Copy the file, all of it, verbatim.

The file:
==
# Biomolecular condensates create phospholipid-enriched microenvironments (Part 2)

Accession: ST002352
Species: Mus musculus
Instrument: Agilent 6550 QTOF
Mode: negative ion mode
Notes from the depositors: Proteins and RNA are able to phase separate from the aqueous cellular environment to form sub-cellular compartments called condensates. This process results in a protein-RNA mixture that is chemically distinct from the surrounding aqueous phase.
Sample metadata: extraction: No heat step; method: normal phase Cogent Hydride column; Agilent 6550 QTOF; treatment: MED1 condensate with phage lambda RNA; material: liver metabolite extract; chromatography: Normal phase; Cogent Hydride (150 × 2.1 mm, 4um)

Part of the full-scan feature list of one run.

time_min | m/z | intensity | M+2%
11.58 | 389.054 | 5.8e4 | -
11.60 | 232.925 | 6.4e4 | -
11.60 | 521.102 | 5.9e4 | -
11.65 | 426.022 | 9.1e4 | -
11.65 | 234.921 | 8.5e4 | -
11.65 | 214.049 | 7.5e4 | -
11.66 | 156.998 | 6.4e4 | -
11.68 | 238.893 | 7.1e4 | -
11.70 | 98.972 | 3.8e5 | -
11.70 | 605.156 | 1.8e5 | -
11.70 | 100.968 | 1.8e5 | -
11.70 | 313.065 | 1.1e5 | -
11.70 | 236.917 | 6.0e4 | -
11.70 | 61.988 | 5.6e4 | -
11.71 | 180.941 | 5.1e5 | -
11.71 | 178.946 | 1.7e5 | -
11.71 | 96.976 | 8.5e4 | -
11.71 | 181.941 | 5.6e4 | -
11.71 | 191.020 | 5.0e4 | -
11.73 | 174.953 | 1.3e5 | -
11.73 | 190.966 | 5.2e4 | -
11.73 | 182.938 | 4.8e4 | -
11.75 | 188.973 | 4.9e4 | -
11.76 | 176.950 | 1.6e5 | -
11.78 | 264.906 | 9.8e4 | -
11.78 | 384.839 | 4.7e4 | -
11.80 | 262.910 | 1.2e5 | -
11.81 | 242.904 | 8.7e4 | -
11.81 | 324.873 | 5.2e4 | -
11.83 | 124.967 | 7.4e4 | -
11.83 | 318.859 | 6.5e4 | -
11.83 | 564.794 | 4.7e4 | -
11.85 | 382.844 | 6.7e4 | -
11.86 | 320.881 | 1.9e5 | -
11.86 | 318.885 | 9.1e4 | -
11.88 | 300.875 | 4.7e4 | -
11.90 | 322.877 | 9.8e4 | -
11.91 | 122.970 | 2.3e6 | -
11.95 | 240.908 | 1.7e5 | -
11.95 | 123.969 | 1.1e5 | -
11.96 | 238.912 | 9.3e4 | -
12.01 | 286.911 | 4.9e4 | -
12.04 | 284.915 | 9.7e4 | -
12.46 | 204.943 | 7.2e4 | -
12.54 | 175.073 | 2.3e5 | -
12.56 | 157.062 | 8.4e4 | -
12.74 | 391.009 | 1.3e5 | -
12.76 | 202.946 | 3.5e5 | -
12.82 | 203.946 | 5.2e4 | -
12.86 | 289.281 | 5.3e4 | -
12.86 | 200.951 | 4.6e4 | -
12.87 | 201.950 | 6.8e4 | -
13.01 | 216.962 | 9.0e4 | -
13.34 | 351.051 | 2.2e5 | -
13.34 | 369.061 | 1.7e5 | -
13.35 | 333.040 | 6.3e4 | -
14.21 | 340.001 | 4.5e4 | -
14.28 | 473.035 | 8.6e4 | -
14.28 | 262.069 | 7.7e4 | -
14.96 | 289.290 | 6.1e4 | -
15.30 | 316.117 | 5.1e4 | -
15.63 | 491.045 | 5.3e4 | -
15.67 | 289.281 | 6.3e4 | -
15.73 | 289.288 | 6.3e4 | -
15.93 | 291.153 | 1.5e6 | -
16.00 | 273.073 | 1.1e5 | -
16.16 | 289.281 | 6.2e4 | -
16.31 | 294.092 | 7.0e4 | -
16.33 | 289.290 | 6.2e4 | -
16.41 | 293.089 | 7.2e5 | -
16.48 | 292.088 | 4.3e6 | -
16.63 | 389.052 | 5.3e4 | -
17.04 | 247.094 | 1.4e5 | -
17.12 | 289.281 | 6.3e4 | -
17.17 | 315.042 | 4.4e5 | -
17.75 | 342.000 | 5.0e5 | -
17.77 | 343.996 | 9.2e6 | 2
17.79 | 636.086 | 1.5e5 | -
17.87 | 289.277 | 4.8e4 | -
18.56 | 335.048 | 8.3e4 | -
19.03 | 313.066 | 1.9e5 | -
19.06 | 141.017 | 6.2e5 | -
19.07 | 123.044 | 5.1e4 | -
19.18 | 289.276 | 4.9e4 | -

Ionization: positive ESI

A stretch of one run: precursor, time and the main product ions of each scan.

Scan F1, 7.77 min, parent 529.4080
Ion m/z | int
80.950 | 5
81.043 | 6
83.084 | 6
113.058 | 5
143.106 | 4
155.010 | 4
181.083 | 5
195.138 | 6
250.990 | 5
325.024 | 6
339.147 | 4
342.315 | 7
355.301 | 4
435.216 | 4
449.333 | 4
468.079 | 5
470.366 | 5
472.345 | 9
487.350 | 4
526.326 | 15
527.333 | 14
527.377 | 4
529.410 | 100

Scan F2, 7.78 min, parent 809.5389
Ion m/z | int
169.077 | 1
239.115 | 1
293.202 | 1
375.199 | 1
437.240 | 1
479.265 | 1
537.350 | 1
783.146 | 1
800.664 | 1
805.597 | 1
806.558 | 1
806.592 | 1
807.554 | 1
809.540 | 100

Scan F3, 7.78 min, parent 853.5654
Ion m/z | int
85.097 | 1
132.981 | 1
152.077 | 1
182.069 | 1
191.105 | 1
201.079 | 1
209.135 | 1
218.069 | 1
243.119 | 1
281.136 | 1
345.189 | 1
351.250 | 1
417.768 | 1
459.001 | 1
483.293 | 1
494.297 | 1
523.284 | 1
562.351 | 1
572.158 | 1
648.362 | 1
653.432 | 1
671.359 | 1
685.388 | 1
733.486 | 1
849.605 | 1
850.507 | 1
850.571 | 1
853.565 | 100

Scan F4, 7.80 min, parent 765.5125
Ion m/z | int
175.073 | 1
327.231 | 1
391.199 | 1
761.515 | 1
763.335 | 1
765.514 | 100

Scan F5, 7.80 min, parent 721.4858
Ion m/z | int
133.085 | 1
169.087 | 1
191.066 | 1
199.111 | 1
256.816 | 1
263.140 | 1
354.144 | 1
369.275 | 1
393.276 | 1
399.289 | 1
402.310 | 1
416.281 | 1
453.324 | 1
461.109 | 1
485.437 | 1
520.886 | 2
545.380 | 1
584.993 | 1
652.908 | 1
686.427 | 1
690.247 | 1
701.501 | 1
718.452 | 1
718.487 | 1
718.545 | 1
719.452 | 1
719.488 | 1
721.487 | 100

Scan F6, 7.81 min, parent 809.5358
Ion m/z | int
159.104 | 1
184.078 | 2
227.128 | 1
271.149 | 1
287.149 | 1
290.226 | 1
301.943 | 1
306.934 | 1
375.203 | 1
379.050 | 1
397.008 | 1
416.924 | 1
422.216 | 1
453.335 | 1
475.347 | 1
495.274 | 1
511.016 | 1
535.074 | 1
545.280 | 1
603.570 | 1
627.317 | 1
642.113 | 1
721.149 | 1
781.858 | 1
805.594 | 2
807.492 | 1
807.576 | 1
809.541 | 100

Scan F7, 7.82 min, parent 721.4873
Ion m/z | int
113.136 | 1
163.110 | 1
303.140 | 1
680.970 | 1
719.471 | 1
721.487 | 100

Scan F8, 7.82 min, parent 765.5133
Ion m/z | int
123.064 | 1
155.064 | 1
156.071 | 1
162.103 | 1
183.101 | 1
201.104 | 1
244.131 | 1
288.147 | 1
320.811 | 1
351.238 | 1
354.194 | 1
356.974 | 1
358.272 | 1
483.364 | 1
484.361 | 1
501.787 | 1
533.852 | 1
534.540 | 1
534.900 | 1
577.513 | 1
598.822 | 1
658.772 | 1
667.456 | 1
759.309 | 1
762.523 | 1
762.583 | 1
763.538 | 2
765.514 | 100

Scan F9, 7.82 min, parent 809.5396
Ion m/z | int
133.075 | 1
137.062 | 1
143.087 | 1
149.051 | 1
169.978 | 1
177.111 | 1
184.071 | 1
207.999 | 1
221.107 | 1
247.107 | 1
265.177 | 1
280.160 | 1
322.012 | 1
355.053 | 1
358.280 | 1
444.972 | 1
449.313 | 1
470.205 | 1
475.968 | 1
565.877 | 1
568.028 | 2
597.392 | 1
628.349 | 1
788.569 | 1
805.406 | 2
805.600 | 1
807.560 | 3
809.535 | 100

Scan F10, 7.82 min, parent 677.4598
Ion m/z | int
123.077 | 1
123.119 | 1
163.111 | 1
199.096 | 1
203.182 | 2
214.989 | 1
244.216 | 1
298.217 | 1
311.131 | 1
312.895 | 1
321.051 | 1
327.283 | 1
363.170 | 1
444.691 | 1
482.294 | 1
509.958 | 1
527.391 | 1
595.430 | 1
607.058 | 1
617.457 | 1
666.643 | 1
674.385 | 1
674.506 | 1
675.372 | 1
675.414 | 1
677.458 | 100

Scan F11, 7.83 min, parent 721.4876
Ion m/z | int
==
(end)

# Biomolecular condensates create phospholipid-enriched microenvironments (Part 2)

Accession: ST002352
Species: Mus musculus
Instrument: Agilent 6550 QTOF
Mode: negative ion mode
Notes from the depositors: Proteins and RNA are able to phase separate from the aqueous cellular environment to form sub-cellular compartments called condensates. This process results in a protein-RNA mixture that is chemically distinct from the surrounding aqueous phase.
Sample metadata: extraction: No heat step; method: normal phase Cogent Hydride column; Agilent 6550 QTOF; treatment: MED1 condensate with phage lambda RNA; material: liver metabolite extract; chromatography: Normal phase; Cogent Hydride (150 × 2.1 mm, 4um)

Part of the full-scan feature list of one run.

time_min | m/z | intensity | M+2%
11.58 | 389.054 | 5.8e4 | -
11.60 | 232.925 | 6.4e4 | -
11.60 | 521.102 | 5.9e4 | -
11.65 | 426.022 | 9.1e4 | -
11.65 | 234.921 | 8.5e4 | -
11.65 | 214.049 | 7.5e4 | -
11.66 | 156.998 | 6.4e4 | -
11.68 | 238.893 | 7.1e4 | -
11.70 | 98.972 | 3.8e5 | -
11.70 | 605.156 | 1.8e5 | -
11.70 | 100.968 | 1.8e5 | -
11.70 | 313.065 | 1.1e5 | -
11.70 | 236.917 | 6.0e4 | -
11.70 | 61.988 | 5.6e4 | -
11.71 | 180.941 | 5.1e5 | -
11.71 | 178.946 | 1.7e5 | -
11.71 | 96.976 | 8.5e4 | -
11.71 | 181.941 | 5.6e4 | -
11.71 | 191.020 | 5.0e4 | -
11.73 | 174.953 | 1.3e5 | -
11.73 | 190.966 | 5.2e4 | -
11.73 | 182.938 | 4.8e4 | -
11.75 | 188.973 | 4.9e4 | -
11.76 | 176.950 | 1.6e5 | -
11.78 | 264.906 | 9.8e4 | -
11.78 | 384.839 | 4.7e4 | -
11.80 | 262.910 | 1.2e5 | -
11.81 | 242.904 | 8.7e4 | -
11.81 | 324.873 | 5.2e4 | -
11.83 | 124.967 | 7.4e4 | -
11.83 | 318.859 | 6.5e4 | -
11.83 | 564.794 | 4.7e4 | -
11.85 | 382.844 | 6.7e4 | -
11.86 | 320.881 | 1.9e5 | -
11.86 | 318.885 | 9.1e4 | -
11.88 | 300.875 | 4.7e4 | -
11.90 | 322.877 | 9.8e4 | -
11.91 | 122.970 | 2.3e6 | -
11.95 | 240.908 | 1.7e5 | -
11.95 | 123.969 | 1.1e5 | -
11.96 | 238.912 | 9.3e4 | -
12.01 | 286.911 | 4.9e4 | -
12.04 | 284.915 | 9.7e4 | -
12.46 | 204.943 | 7.2e4 | -
12.54 | 175.073 | 2.3e5 | -
12.56 | 157.062 | 8.4e4 | -
12.74 | 391.009 | 1.3e5 | -
12.76 | 202.946 | 3.5e5 | -
12.82 | 203.946 | 5.2e4 | -
12.86 | 289.281 | 5.3e4 | -
12.86 | 200.951 | 4.6e4 | -
12.87 | 201.950 | 6.8e4 | -
13.01 | 216.962 | 9.0e4 | -
13.34 | 351.051 | 2.2e5 | -
13.34 | 369.061 | 1.7e5 | -
13.35 | 333.040 | 6.3e4 | -
14.21 | 340.001 | 4.5e4 | -
14.28 | 473.035 | 8.6e4 | -
14.28 | 262.069 | 7.7e4 | -
14.96 | 289.290 | 6.1e4 | -
15.30 | 316.117 | 5.1e4 | -
15.63 | 491.045 | 5.3e4 | -
15.67 | 289.281 | 6.3e4 | -
15.73 | 289.288 | 6.3e4 | -
15.93 | 291.153 | 1.5e6 | -
16.00 | 273.073 | 1.1e5 | -
16.16 | 289.281 | 6.2e4 | -
16.31 | 294.092 | 7.0e4 | -
16.33 | 289.290 | 6.2e4 | -
16.41 | 293.089 | 7.2e5 | -
16.48 | 292.088 | 4.3e6 | -
16.63 | 389.052 | 5.3e4 | -
17.04 | 247.094 | 1.4e5 | -
17.12 | 289.281 | 6.3e4 | -
17.17 | 315.042 | 4.4e5 | -
17.75 | 342.000 | 5.0e5 | -
17.77 | 343.996 | 9.2e6 | 2
17.79 | 636.086 | 1.5e5 | -
17.87 | 289.277 | 4.8e4 | -
18.56 | 335.048 | 8.3e4 | -
19.03 | 313.066 | 1.9e5 | -
19.06 | 141.017 | 6.2e5 | -
19.07 | 123.044 | 5.1e4 | -
19.18 | 289.276 | 4.9e4 | -

Ionization: positive ESI

A stretch of one run: precursor, time and the main product ions of each scan.

Scan F1, 7.77 min, parent 529.4080
Ion m/z | int
80.950 | 5
81.043 | 6
83.084 | 6
113.058 | 5
143.106 | 4
155.010 | 4
181.083 | 5
195.138 | 6
250.990 | 5
325.024 | 6
339.147 | 4
342.315 | 7
355.301 | 4
435.216 | 4
449.333 | 4
468.079 | 5
470.366 | 5
472.345 | 9
487.350 | 4
526.326 | 15
527.333 | 14
527.377 | 4
529.410 | 100

Scan F2, 7.78 min, parent 809.5389
Ion m/z | int
169.077 | 1
239.115 | 1
293.202 | 1
375.199 | 1
437.240 | 1
479.265 | 1
537.350 | 1
783.146 | 1
800.664 | 1
805.597 | 1
806.558 | 1
806.592 | 1
807.554 | 1
809.540 | 100

Scan F3, 7.78 min, parent 853.5654
Ion m/z | int
85.097 | 1
132.981 | 1
152.077 | 1
182.069 | 1
191.105 | 1
201.079 | 1
209.135 | 1
218.069 | 1
243.119 | 1
281.136 | 1
345.189 | 1
351.250 | 1
417.768 | 1
459.001 | 1
483.293 | 1
494.297 | 1
523.284 | 1
562.351 | 1
572.158 | 1
648.362 | 1
653.432 | 1
671.359 | 1
685.388 | 1
733.486 | 1
849.605 | 1
850.507 | 1
850.571 | 1
853.565 | 100

Scan F4, 7.80 min, parent 765.5125
Ion m/z | int
175.073 | 1
327.231 | 1
391.199 | 1
761.515 | 1
763.335 | 1
765.514 | 100

Scan F5, 7.80 min, parent 721.4858
Ion m/z | int
133.085 | 1
169.087 | 1
191.066 | 1
199.111 | 1
256.816 | 1
263.140 | 1
354.144 | 1
369.275 | 1
393.276 | 1
399.289 | 1
402.310 | 1
416.281 | 1
453.324 | 1
461.109 | 1
485.437 | 1
520.886 | 2
545.380 | 1
584.993 | 1
652.908 | 1
686.427 | 1
690.247 | 1
701.501 | 1
718.452 | 1
718.487 | 1
718.545 | 1
719.452 | 1
719.488 | 1
721.487 | 100

Scan F6, 7.81 min, parent 809.5358
Ion m/z | int
159.104 | 1
184.078 | 2
227.128 | 1
271.149 | 1
287.149 | 1
290.226 | 1
301.943 | 1
306.934 | 1
375.203 | 1
379.050 | 1
397.008 | 1
416.924 | 1
422.216 | 1
453.335 | 1
475.347 | 1
495.274 | 1
511.016 | 1
535.074 | 1
545.280 | 1
603.570 | 1
627.317 | 1
642.113 | 1
721.149 | 1
781.858 | 1
805.594 | 2
807.492 | 1
807.576 | 1
809.541 | 100

Scan F7, 7.82 min, parent 721.4873
Ion m/z | int
113.136 | 1
163.110 | 1
303.140 | 1
680.970 | 1
719.471 | 1
721.487 | 100

Scan F8, 7.82 min, parent 765.5133
Ion m/z | int
123.064 | 1
155.064 | 1
156.071 | 1
162.103 | 1
183.101 | 1
201.104 | 1
244.131 | 1
288.147 | 1
320.811 | 1
351.238 | 1
354.194 | 1
356.974 | 1
358.272 | 1
483.364 | 1
484.361 | 1
501.787 | 1
533.852 | 1
534.540 | 1
534.900 | 1
577.513 | 1
598.822 | 1
658.772 | 1
667.456 | 1
759.309 | 1
762.523 | 1
762.583 | 1
763.538 | 2
765.514 | 100

Scan F9, 7.82 min, parent 809.5396
Ion m/z | int
133.075 | 1
137.062 | 1
143.087 | 1
149.051 | 1
169.978 | 1
177.111 | 1
184.071 | 1
207.999 | 1
221.107 | 1
247.107 | 1
265.177 | 1
280.160 | 1
322.012 | 1
355.053 | 1
358.280 | 1
444.972 | 1
449.313 | 1
470.205 | 1
475.968 | 1
565.877 | 1
568.028 | 2
597.392 | 1
628.349 | 1
788.569 | 1
805.406 | 2
805.600 | 1
807.560 | 3
809.535 | 100

Scan F10, 7.82 min, parent 677.4598
Ion m/z | int
123.077 | 1
123.119 | 1
163.111 | 1
199.096 | 1
203.182 | 2
214.989 | 1
244.216 | 1
298.217 | 1
311.131 | 1
312.895 | 1
321.051 | 1
327.283 | 1
363.170 | 1
444.691 | 1
482.294 | 1
509.958 | 1
527.391 | 1
595.430 | 1
607.058 | 1
617.457 | 1
666.643 | 1
674.385 | 1
674.506 | 1
675.372 | 1
675.414 | 1
677.458 | 100

Scan F11, 7.83 min, parent 721.4876
Ion m/z | int